It’s been a while since we last took a look at a Crucial product, so for the next one, how about we make it interesting? SSDs aren’t uncommon, but high-end SSDs that don’t feature a SandForce controller are – and of course, that’s what makes Crucial’s m4 notable. Does its lack of a SandForce controller hold it back? Let’s take a look.
Crucial has been selling computer memory for almost 15 years, but if one factors in that the company is the retail arm of Micron Technologies, then that number jumps to over 35 years. Over this time, Crucial has earned a solid reputation amongst enthusiasts for its memory stability and reliability by listing its kits with conservative specifications and verifying them before each kit heads out the door.
With that in mind, over two years ago the company looked to carry over that reputation into the SSD space. Kicking things off, it launched the RealSSD C300, and this year has followed it up with the m4, which we’re looking at here.
The m4 is the official successor to the C300 Series drives, and is one of the first SSDs to feature (and actually show better performance utilizing) the SATA 6Gb/s interface. Inside the drive, one will find a Marvell 88SS9174-BLD2 controller running an in-house firmware developed by Crucial. As an interesting side-note, Intel recently began utilizing a nearly identical controller with its 510 Series drives. If imitation is the sincerest form of flattery, then Crucial should be quite flattered indeed.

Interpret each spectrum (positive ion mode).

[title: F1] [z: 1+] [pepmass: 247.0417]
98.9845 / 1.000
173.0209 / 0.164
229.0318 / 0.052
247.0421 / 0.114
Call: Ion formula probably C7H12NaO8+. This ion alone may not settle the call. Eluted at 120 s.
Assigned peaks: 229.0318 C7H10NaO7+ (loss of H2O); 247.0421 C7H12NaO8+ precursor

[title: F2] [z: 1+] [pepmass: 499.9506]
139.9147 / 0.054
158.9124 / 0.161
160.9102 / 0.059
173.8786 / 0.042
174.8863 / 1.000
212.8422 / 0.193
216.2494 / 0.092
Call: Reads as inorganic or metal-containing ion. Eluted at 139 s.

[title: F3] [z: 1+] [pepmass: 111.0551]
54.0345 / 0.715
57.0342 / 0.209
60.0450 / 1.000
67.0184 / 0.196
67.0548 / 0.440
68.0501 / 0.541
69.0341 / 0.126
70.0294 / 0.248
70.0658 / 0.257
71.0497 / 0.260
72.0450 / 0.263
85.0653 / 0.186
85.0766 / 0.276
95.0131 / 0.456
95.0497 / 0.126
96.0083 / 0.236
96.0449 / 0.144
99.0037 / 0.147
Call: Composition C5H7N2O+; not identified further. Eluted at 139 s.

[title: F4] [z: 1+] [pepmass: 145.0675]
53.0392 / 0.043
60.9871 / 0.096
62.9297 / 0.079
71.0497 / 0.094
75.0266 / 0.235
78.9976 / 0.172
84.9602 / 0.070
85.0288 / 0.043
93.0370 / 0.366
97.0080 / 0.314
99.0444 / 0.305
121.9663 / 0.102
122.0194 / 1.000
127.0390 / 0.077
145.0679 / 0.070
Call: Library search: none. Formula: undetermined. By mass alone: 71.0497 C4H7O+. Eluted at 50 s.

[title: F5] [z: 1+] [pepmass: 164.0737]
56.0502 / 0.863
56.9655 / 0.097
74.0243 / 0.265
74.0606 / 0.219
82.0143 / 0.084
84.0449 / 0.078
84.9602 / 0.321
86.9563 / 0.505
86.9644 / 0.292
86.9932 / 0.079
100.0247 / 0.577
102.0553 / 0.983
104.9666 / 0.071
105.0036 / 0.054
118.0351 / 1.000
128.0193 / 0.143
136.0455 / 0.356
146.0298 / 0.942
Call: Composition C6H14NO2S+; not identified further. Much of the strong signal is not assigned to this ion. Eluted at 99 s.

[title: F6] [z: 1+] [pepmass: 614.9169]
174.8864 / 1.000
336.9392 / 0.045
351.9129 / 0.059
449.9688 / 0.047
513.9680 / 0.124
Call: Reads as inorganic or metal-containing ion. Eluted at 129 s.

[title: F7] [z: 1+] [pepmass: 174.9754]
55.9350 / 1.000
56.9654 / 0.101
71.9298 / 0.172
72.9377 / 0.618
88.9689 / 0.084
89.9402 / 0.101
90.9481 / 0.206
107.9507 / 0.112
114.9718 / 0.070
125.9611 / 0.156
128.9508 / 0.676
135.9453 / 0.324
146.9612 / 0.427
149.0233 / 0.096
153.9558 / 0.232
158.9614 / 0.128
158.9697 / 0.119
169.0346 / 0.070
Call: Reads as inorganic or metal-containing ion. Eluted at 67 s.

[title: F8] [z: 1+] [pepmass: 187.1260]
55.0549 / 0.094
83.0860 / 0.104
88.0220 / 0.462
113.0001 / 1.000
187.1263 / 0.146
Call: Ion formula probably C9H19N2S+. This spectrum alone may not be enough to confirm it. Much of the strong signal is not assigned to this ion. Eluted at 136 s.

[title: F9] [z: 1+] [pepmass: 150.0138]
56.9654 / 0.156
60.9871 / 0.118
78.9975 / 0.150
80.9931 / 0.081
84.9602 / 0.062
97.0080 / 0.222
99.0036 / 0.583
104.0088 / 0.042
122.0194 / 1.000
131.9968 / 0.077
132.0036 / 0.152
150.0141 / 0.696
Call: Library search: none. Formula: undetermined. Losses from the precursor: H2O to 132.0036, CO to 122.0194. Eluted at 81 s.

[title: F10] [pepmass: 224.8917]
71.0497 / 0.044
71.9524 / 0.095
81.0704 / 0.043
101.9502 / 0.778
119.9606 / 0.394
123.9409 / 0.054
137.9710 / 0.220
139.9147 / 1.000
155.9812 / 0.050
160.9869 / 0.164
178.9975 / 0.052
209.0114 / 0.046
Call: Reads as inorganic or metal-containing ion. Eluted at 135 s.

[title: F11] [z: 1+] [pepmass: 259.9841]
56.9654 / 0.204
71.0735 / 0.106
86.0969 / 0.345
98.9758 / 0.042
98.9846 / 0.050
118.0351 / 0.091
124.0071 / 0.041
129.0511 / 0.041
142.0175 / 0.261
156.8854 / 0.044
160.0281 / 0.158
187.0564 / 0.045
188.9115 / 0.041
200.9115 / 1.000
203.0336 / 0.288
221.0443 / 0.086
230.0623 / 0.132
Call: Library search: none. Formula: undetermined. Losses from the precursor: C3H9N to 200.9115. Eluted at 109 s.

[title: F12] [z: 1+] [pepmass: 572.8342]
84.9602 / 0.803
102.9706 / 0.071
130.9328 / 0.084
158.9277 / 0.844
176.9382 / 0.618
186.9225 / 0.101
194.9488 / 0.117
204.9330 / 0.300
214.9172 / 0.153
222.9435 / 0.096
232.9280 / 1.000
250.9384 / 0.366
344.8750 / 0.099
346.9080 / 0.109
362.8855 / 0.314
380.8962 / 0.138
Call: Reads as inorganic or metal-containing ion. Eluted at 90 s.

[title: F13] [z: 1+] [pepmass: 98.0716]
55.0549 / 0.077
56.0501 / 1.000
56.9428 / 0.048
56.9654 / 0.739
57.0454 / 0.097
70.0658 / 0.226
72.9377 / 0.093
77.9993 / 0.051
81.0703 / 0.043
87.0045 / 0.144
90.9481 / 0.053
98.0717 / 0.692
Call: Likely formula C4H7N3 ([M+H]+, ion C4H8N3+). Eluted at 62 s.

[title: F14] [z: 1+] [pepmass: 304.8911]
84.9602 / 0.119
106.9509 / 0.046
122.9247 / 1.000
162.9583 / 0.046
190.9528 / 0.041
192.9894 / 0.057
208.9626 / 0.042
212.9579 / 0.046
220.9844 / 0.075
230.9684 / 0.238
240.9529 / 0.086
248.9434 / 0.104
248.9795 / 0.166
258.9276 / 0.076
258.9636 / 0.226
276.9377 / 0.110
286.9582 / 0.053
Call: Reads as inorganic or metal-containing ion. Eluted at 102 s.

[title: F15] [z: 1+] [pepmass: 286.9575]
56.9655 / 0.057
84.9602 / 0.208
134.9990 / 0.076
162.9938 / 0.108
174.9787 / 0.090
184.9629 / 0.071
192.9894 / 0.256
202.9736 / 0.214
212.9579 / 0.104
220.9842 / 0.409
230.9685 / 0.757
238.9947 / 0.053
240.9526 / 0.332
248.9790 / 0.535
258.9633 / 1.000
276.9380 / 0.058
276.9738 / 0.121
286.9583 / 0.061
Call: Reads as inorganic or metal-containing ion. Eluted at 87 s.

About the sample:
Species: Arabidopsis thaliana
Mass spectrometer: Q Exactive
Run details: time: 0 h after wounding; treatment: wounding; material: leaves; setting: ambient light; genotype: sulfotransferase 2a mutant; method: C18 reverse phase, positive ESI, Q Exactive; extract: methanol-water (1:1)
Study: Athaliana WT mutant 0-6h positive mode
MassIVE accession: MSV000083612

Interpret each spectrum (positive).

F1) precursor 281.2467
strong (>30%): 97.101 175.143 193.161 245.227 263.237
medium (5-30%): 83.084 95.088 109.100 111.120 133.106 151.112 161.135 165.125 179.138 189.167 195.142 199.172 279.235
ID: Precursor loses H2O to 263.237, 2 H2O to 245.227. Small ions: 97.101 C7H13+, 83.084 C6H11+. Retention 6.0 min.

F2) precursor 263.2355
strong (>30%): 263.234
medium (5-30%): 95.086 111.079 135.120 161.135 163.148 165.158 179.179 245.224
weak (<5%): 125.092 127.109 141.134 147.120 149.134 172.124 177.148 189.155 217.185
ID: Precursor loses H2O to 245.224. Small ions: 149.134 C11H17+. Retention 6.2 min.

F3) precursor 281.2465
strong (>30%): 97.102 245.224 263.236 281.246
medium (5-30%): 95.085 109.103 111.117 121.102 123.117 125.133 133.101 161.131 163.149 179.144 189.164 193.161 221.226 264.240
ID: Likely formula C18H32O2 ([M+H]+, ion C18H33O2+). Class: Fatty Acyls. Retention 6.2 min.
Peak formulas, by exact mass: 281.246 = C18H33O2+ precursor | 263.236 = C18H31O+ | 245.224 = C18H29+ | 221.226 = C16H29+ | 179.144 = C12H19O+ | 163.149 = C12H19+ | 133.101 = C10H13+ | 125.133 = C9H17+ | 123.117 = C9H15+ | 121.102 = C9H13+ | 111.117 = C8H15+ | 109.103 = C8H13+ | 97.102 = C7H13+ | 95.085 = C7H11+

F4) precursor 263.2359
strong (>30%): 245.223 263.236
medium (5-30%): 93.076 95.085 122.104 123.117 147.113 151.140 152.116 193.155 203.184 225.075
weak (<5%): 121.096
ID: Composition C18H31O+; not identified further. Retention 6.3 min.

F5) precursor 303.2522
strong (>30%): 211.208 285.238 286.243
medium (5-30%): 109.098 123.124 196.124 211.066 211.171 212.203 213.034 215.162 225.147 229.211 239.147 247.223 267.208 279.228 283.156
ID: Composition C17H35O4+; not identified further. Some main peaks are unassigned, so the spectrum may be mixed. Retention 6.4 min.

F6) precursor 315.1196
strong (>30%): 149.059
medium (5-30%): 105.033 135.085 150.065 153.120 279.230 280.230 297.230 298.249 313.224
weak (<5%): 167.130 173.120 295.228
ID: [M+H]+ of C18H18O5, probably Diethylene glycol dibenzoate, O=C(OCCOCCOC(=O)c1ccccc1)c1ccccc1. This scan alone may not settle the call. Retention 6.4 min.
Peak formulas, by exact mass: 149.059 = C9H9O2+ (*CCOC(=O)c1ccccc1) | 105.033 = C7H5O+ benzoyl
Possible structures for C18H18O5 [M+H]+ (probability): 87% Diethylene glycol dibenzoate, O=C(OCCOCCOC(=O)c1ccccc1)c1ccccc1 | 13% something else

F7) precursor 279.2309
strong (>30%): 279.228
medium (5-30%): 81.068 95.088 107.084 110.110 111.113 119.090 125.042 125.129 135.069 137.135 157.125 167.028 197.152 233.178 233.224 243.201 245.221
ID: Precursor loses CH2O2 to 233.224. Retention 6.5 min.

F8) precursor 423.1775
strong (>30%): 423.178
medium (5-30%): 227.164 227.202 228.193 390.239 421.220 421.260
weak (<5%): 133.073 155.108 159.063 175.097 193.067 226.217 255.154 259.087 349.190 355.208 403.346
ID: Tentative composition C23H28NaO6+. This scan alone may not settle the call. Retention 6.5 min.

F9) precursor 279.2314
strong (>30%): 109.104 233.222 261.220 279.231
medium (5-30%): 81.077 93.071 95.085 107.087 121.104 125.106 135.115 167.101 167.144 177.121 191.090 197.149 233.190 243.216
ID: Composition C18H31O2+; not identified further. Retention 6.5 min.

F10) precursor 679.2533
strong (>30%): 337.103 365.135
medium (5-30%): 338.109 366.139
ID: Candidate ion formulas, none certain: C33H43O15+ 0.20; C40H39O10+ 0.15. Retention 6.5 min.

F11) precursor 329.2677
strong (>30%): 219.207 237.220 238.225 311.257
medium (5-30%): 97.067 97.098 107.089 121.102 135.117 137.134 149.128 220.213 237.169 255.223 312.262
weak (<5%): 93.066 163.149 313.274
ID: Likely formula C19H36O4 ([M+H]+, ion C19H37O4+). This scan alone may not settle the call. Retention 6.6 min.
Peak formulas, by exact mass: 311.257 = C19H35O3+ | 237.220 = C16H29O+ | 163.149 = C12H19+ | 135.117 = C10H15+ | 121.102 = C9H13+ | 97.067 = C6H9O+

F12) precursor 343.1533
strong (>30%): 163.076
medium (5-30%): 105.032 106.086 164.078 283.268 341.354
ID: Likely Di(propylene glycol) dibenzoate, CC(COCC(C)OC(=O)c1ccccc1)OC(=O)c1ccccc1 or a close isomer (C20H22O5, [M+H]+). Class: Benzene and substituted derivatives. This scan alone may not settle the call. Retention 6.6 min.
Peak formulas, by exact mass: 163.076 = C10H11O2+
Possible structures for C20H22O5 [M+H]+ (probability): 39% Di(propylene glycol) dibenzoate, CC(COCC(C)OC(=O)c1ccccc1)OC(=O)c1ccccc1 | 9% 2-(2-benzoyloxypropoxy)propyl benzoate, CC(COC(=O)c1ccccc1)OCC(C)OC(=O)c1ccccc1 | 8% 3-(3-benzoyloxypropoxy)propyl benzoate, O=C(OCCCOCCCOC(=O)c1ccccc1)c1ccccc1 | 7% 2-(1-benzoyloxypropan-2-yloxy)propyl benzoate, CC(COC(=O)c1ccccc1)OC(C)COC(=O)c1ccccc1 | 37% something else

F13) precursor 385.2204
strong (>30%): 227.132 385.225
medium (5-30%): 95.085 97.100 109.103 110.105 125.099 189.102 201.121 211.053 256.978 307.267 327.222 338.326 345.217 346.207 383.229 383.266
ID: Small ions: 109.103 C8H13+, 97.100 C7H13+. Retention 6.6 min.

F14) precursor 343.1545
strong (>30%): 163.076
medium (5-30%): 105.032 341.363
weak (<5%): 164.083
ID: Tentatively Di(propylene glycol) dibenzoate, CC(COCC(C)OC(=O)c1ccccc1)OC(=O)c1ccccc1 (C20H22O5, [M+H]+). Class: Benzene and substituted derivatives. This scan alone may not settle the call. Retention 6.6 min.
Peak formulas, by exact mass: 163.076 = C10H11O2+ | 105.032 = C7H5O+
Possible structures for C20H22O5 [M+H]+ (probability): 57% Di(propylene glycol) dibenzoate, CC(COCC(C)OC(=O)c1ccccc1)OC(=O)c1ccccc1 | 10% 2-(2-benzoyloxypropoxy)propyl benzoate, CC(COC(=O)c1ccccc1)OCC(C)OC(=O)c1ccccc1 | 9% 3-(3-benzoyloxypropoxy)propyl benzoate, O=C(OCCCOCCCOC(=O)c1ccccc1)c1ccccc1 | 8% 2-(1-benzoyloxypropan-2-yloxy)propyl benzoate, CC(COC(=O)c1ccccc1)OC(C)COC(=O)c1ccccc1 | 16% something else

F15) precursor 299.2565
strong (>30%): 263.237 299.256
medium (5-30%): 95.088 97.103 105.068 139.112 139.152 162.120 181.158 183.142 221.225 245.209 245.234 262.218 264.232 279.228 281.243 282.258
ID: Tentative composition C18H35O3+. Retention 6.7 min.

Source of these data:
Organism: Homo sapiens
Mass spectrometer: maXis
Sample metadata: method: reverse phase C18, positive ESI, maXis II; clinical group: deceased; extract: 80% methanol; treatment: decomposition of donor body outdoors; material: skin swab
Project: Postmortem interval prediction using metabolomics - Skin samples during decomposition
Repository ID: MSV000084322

The drive we received for testing is a 256GB model, so it is worth highlighting that performance numbers will be higher than the 128GB model and especially the 64GBs. The m4 naturally utilizes 25nm MLC NAND from Micron on a custom PCB. Micron and Intel jointly share their own NAND production fab, so it is worth pointing out that Micron NAND is for all intents and purposes the same quality as the IMFT NAND found in Intel’s drives. And just as with its memory products, Crucial notes in the attached documentation that it tests each individual drive for up to a week prior to shipment.
At the start of November Crucial released a major firmware update for the m4 series SSDs. Amongst minor tweaks and fixes, the FW0009 firmware introduces performance improvements, the most notable of which affects sequential reads. As such, we made sure to update our test sample to the FW0009 firmware prior to testing.
Crucial m4 Solid-State Drive
36 TB (20 GB per day for 5 years)
72 TB (40 GB per day for 5 years)
Crucial sells the m4 in two forms; a standard package or as part of a data transfer kit. The transfer kit adds about $5 to price but includes EZ GIG III cloning software and an interesting all-in-one USB-to-SATA+power cable. The single-piece USB cable alone may very well be worth the additional $5 to some enthusiasts, especially as it negates the need for an external USB drive dock.